By Kevin Krail, executive director, The Omega-3 Centre
Fish has an important role in providing omega-3s to older Australians, which will help them maintain their health and wellbeing. This was the conclusion of presentations from Australia’s leading scientists during the scientific symposium in Melbourne, ‘Optimum Health & Nutrition for Our Ageing Population’.
The proportion of Australians aged 65 years and over is increasing faster than any other age demographic. Between 1991 and 2011, this age group increased from 11.3 to 13.7 per cent of the population. As the large ‘baby boomer’ generation moves into the over-65s group during the next 5 to 10 years, this group is set to further expand in size.
The Australian Government’s Intergenerational report 2010 predicts that the over-65s group will make up more than 20 per cent of the total population by 2050.
The financial and health implications for this trend are enormous. Government expenditure on the healthcare system has doubled during the past decade; in 2010-11 it totalled $130 million and was the largest item in the Federal Budget. Australian governments and the healthcare community are acutely aware of the dramatic age shifts in our population and are reviewing strategies to deal with them.
The Omega-3 Centre and the International Life Sciences Institute (ILSI) Australasia organised the one-day conference in October 2012 to discuss the unique challenges faced by this older age group.
There were numerous and specific references to how the addition of fish and seafood to our diets, and the long-chain omega-3 fatty acids they provide, can help prevent a number of degenerative diseases.
Les Cleland, a renowned rheumatologist from Royal Adelaide Hospital, presented on omega-3s and joint health, pain and inflammation. Recent investigations have shown fish oils to be effective in the treatment of rheumatoid arthritis.
They decrease tender joint pain and the duration of morning stiffness. However, since no single medicine is effective in treating rheumatoid arthritis, fish oil should be used in combination with other medicines appropriate to the stage of the disease.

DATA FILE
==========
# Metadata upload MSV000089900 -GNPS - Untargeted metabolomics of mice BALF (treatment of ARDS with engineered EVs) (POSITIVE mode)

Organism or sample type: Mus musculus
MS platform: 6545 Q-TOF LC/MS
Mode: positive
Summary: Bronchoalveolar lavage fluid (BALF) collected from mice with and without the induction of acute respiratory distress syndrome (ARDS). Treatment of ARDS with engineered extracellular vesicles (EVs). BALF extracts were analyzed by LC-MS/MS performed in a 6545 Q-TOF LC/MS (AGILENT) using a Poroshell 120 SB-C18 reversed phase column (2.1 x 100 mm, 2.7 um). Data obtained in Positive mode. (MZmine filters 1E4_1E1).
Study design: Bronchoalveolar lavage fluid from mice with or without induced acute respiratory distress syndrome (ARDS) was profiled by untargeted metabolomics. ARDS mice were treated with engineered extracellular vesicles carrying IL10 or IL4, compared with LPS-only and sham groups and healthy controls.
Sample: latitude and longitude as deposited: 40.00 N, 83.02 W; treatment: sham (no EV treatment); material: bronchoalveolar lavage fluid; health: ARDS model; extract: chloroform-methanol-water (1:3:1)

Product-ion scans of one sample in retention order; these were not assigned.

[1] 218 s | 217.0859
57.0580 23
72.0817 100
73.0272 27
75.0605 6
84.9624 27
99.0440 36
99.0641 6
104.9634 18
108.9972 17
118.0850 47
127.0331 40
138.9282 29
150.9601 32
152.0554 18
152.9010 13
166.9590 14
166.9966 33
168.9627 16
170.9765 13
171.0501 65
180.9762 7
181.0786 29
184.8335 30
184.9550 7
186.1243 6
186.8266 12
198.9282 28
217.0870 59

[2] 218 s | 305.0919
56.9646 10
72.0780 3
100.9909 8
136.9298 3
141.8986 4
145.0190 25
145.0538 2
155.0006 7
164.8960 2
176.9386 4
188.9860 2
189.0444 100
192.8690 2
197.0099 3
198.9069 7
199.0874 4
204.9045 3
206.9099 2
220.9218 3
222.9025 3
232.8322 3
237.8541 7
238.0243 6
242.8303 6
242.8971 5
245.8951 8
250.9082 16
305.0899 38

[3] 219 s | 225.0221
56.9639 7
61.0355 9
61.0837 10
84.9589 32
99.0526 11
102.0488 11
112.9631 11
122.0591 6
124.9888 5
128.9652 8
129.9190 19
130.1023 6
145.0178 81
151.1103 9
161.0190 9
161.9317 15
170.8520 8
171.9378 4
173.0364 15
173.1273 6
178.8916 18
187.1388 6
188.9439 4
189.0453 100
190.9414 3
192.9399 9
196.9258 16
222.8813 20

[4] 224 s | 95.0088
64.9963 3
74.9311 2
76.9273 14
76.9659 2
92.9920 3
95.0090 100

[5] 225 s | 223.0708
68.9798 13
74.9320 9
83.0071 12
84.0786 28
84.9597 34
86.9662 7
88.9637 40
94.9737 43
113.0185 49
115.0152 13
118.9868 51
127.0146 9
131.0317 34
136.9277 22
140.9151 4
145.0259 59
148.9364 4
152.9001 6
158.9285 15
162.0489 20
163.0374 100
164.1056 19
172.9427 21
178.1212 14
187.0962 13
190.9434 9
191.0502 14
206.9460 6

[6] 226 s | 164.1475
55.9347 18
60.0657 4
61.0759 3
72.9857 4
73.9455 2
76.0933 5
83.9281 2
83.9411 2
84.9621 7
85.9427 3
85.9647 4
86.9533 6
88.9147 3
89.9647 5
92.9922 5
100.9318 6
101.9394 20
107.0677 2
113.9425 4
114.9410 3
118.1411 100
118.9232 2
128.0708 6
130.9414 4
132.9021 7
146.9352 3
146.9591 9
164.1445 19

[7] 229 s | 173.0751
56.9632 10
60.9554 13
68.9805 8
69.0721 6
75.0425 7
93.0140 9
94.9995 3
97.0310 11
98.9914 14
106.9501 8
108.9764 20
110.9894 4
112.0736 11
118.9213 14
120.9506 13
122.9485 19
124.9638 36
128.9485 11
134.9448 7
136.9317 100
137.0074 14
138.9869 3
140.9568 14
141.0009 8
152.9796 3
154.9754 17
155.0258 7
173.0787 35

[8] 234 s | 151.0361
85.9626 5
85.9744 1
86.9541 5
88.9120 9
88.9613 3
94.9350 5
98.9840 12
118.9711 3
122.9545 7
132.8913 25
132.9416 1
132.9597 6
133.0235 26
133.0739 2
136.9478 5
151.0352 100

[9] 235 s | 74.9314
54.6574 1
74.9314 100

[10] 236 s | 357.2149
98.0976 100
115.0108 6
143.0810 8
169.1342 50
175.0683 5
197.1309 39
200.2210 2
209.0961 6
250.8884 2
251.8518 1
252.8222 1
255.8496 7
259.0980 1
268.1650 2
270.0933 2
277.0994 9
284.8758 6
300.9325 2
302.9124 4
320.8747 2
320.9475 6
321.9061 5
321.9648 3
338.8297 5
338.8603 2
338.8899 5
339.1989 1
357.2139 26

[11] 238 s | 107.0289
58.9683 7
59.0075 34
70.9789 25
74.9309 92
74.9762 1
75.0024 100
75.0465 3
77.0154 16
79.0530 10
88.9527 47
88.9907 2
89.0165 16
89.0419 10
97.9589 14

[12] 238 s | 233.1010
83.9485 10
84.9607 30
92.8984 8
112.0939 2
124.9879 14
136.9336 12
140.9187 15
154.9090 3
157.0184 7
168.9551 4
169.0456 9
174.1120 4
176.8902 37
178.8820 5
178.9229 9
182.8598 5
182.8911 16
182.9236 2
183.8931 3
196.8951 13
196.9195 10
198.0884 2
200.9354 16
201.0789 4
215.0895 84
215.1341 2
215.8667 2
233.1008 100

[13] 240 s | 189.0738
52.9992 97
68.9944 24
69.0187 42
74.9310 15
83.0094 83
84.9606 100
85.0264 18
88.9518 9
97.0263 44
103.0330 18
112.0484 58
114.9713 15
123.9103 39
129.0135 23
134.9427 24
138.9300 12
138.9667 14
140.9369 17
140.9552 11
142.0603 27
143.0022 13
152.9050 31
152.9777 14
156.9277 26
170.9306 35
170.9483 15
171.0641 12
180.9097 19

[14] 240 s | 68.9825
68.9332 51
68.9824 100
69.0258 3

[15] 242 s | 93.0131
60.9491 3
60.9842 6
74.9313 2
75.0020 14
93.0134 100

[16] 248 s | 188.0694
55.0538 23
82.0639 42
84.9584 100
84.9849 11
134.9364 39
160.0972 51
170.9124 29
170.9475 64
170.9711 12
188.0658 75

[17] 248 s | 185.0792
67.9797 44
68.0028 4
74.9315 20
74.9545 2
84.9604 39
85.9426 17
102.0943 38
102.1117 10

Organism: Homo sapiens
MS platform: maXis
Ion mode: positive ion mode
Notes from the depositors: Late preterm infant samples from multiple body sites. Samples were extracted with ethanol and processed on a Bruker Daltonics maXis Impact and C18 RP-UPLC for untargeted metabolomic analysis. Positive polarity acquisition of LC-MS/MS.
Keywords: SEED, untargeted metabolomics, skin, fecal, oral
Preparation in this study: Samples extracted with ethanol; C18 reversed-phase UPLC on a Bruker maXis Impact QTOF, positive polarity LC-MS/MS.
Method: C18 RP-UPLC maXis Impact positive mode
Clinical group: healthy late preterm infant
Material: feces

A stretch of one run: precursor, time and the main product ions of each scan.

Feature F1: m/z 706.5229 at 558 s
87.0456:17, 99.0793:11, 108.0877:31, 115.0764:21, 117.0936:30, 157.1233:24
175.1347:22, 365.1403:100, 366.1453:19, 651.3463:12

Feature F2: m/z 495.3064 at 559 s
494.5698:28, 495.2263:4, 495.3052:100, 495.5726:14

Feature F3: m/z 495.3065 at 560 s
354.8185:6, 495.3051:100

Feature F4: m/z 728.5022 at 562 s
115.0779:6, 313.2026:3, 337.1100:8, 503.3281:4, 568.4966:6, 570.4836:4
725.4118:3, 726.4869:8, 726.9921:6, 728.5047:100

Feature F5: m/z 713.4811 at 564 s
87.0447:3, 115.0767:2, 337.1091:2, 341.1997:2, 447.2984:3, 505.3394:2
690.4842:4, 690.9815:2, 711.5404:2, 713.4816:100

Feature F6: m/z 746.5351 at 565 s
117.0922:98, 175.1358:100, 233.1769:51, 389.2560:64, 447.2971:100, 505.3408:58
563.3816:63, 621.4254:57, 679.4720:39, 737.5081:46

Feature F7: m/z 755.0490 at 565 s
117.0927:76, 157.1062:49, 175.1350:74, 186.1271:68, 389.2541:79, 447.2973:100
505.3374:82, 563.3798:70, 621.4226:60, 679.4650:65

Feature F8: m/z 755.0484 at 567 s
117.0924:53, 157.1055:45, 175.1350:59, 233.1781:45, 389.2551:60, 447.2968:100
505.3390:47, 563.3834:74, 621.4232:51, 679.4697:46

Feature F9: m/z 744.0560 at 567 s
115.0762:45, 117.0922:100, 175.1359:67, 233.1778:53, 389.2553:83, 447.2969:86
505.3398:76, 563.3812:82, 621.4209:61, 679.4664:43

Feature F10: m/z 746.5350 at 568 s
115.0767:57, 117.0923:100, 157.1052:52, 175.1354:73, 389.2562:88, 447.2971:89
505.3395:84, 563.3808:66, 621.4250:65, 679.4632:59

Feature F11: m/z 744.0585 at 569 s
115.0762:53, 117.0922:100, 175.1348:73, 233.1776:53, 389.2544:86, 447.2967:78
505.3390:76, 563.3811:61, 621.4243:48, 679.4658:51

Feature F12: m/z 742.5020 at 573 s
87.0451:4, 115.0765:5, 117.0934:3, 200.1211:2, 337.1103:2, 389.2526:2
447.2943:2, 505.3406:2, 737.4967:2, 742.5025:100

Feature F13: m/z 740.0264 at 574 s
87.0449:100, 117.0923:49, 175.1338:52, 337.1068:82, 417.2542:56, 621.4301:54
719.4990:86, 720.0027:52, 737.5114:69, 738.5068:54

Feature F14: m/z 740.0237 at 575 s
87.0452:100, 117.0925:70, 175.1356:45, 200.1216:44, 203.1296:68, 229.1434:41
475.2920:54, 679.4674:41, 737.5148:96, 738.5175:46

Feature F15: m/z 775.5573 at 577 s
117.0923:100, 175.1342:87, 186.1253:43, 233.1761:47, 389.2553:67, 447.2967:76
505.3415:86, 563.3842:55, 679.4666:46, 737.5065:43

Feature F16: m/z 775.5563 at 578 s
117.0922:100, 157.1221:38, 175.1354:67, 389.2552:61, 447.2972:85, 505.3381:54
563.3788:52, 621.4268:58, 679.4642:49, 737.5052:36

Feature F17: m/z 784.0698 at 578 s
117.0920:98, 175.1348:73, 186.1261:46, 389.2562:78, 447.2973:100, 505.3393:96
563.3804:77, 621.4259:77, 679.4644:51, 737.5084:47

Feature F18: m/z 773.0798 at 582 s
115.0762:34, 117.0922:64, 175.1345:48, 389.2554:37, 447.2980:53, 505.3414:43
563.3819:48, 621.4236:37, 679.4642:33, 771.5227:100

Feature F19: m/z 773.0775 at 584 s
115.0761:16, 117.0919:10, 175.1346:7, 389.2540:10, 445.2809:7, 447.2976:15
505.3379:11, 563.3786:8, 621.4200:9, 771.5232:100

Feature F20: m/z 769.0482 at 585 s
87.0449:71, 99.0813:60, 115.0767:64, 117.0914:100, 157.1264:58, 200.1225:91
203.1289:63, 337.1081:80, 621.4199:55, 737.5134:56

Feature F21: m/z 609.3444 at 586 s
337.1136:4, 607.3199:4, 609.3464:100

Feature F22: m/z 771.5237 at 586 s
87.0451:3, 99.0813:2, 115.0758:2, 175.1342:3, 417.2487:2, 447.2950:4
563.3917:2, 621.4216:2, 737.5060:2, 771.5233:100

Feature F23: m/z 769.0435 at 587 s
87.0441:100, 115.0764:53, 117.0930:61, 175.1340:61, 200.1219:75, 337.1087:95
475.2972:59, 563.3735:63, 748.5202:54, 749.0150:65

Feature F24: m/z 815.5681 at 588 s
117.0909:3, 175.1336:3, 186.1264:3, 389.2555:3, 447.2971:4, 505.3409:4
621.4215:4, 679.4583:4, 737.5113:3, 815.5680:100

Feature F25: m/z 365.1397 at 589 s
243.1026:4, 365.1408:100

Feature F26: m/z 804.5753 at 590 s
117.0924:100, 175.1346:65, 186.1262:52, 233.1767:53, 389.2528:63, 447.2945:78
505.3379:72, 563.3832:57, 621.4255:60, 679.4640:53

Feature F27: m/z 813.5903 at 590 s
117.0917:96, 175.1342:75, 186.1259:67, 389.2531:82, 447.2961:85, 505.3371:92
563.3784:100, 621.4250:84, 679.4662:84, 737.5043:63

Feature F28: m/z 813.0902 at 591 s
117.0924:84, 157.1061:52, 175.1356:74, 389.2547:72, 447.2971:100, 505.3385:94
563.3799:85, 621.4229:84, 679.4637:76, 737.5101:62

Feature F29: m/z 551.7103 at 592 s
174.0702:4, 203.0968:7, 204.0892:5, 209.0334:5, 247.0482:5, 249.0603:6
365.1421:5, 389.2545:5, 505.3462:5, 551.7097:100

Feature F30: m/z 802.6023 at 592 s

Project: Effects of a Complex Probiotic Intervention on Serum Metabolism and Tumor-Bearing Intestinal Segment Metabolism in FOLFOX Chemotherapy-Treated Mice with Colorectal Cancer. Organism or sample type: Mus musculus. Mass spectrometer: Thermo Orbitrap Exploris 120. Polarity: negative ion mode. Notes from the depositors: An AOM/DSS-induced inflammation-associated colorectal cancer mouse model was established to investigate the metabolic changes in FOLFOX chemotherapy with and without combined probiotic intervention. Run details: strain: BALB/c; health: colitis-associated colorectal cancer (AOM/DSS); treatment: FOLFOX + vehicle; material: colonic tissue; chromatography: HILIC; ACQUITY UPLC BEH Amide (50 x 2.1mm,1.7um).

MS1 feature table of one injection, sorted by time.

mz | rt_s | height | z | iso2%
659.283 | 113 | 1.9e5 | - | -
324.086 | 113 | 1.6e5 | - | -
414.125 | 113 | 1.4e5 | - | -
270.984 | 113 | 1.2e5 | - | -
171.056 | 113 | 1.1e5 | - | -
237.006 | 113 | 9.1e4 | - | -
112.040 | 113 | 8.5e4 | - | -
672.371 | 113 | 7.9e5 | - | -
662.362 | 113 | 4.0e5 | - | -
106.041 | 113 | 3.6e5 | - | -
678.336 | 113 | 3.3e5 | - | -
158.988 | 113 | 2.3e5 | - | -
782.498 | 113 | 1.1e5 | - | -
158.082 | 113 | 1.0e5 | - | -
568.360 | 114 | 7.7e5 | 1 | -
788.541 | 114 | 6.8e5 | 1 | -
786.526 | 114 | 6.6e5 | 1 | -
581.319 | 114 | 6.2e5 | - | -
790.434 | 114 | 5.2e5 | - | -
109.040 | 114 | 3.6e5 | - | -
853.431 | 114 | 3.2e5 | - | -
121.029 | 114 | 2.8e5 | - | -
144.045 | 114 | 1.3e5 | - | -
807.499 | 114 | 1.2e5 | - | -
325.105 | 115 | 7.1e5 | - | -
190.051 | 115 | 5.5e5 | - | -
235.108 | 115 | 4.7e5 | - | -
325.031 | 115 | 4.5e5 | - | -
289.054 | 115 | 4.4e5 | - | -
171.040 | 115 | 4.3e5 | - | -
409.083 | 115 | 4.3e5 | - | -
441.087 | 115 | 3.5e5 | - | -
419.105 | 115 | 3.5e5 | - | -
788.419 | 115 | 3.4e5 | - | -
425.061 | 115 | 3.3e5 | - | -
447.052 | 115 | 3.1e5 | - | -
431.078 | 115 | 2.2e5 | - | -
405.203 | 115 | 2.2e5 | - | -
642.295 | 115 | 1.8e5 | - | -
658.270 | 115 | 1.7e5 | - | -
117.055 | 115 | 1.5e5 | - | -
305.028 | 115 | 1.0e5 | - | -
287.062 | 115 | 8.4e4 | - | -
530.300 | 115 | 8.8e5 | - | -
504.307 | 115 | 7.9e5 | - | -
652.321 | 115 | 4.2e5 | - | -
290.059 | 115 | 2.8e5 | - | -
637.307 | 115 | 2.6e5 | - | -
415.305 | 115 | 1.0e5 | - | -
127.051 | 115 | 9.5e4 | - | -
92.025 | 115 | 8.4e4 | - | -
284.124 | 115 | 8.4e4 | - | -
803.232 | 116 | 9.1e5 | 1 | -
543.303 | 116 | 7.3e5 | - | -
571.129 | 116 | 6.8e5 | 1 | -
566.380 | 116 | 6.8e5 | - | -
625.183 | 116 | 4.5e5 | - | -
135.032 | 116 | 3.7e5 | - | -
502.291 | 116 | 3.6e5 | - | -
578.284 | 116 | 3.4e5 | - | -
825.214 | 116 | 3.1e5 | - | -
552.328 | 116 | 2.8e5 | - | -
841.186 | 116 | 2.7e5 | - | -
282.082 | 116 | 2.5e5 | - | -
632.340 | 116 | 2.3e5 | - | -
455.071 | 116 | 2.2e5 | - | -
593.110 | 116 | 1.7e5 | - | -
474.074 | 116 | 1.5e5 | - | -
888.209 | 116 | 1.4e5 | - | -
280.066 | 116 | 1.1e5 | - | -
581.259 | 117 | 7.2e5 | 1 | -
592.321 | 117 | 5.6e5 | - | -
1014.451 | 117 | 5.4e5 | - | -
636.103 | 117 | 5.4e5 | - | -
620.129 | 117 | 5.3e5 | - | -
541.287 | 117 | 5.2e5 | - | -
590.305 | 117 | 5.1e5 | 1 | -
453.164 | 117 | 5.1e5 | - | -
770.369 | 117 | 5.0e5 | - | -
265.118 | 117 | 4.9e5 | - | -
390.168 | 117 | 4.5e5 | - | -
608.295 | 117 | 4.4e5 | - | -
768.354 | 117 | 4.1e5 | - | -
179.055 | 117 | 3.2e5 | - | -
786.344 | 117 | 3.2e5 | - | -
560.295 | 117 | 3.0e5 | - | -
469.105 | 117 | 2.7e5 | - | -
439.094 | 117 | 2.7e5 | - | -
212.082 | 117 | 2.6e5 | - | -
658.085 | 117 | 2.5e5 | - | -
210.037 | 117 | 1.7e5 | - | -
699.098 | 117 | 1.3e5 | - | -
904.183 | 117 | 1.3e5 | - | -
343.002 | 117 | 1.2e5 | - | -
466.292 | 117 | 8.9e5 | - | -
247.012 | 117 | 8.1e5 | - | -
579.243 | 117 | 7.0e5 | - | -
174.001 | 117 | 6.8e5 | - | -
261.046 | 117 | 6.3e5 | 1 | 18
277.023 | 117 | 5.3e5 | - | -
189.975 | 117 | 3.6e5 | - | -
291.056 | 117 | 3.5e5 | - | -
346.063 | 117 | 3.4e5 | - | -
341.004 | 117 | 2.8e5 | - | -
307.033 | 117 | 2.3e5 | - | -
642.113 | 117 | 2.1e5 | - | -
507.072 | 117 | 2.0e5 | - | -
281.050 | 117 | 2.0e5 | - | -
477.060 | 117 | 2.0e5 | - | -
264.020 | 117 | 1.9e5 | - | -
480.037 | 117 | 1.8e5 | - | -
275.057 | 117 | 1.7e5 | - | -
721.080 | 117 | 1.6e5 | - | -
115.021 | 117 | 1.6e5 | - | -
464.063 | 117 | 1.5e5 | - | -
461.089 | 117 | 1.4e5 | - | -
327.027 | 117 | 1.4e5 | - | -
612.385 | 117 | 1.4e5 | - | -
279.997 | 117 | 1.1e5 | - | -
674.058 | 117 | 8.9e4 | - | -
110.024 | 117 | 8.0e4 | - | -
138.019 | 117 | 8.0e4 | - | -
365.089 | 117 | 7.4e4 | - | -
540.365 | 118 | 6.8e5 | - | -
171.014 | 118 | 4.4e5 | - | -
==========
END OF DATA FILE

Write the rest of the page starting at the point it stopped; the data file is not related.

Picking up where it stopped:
David Colquhoun is an associate professor at the University of Queensland and a practising cardiologist. He provided a spirited presentation on omega-3s and cardiovascular health. He is a long-time proponent of increasing omega-3s for everyone and said he believed that anyone with a cardiovascular history or symptoms should consume at least 1000 milligrams (1 gram) EPA/DHA per day.
He commented on a number of well-conducted heart health trials that have presented strong results, and he gave the example of the Italian GISSI myocardial infarction trial showing a valuable effect when one gram or more per day of EPA/DHA was administered to patients with heart problems.
At three months, total mortality decreased 41 per cent and at four months sudden death decreased by 53 per cent.
David Colquhoun said it may be useless to tell people to eat fish unless you give them a reason. For those who do not eat oily fish, fish oil supplements were needed. The priority issue for supplements was not the source (krill oil versus fish oil), but the amount of EPA/DHA in the product.
Andy Sinclair, from the School of Medicine at Deakin University, reported on neurological research, saying the brain is the most complex organ in the body. The omega-3 fatty acid DHA is highly concentrated in neuronal cell membranes, and it has been recently shown that a DHA derivative helps promote the formation of synapses or links within the brain.
What does this mean for the older Australian? Andy Sinclair said that in 2011 about 298,000 older Australians were living with dementia, a progressive and incurable disease that causes a major loss of neurons, leading to cognitive impairment.
Alzheimer’s disease and vascular dementia are the most common forms of dementia. Factors shown to decrease risk include consumption of fish and foods high in antioxidants, exercise, maintaining a healthy weight and continuous learning.
Factors thought to increase risk include age, head injury, consumption of a high-fat diet, obesity, smoking, cardiovascular-related diseases such as hypertension and diabetes, and hormone replacement therapy.
He said other research had shown improved memory performance in mild cases of Alzheimer’s disease with a nutritional drink rich in omega-3 fatty acids. Some trials had also found that EPA and DHA improved depression scores in elderly people with mild cognitive impairment.
Vicki Flood, an associate professor at the University of Wollongong, reported results from the Blue Mountains Eye Study that indicated that the inclusion of omega-3 fatty acids in the diet could reduce the risk of acute macular degeneration. She said a repeat study of a major US clinical trial, Age-Related Eye Disease Study-2 (AREDS/2), is now using an omega-3 and lutein supplement to slow the progression of the condition.
FRDC Research Code: 2010-313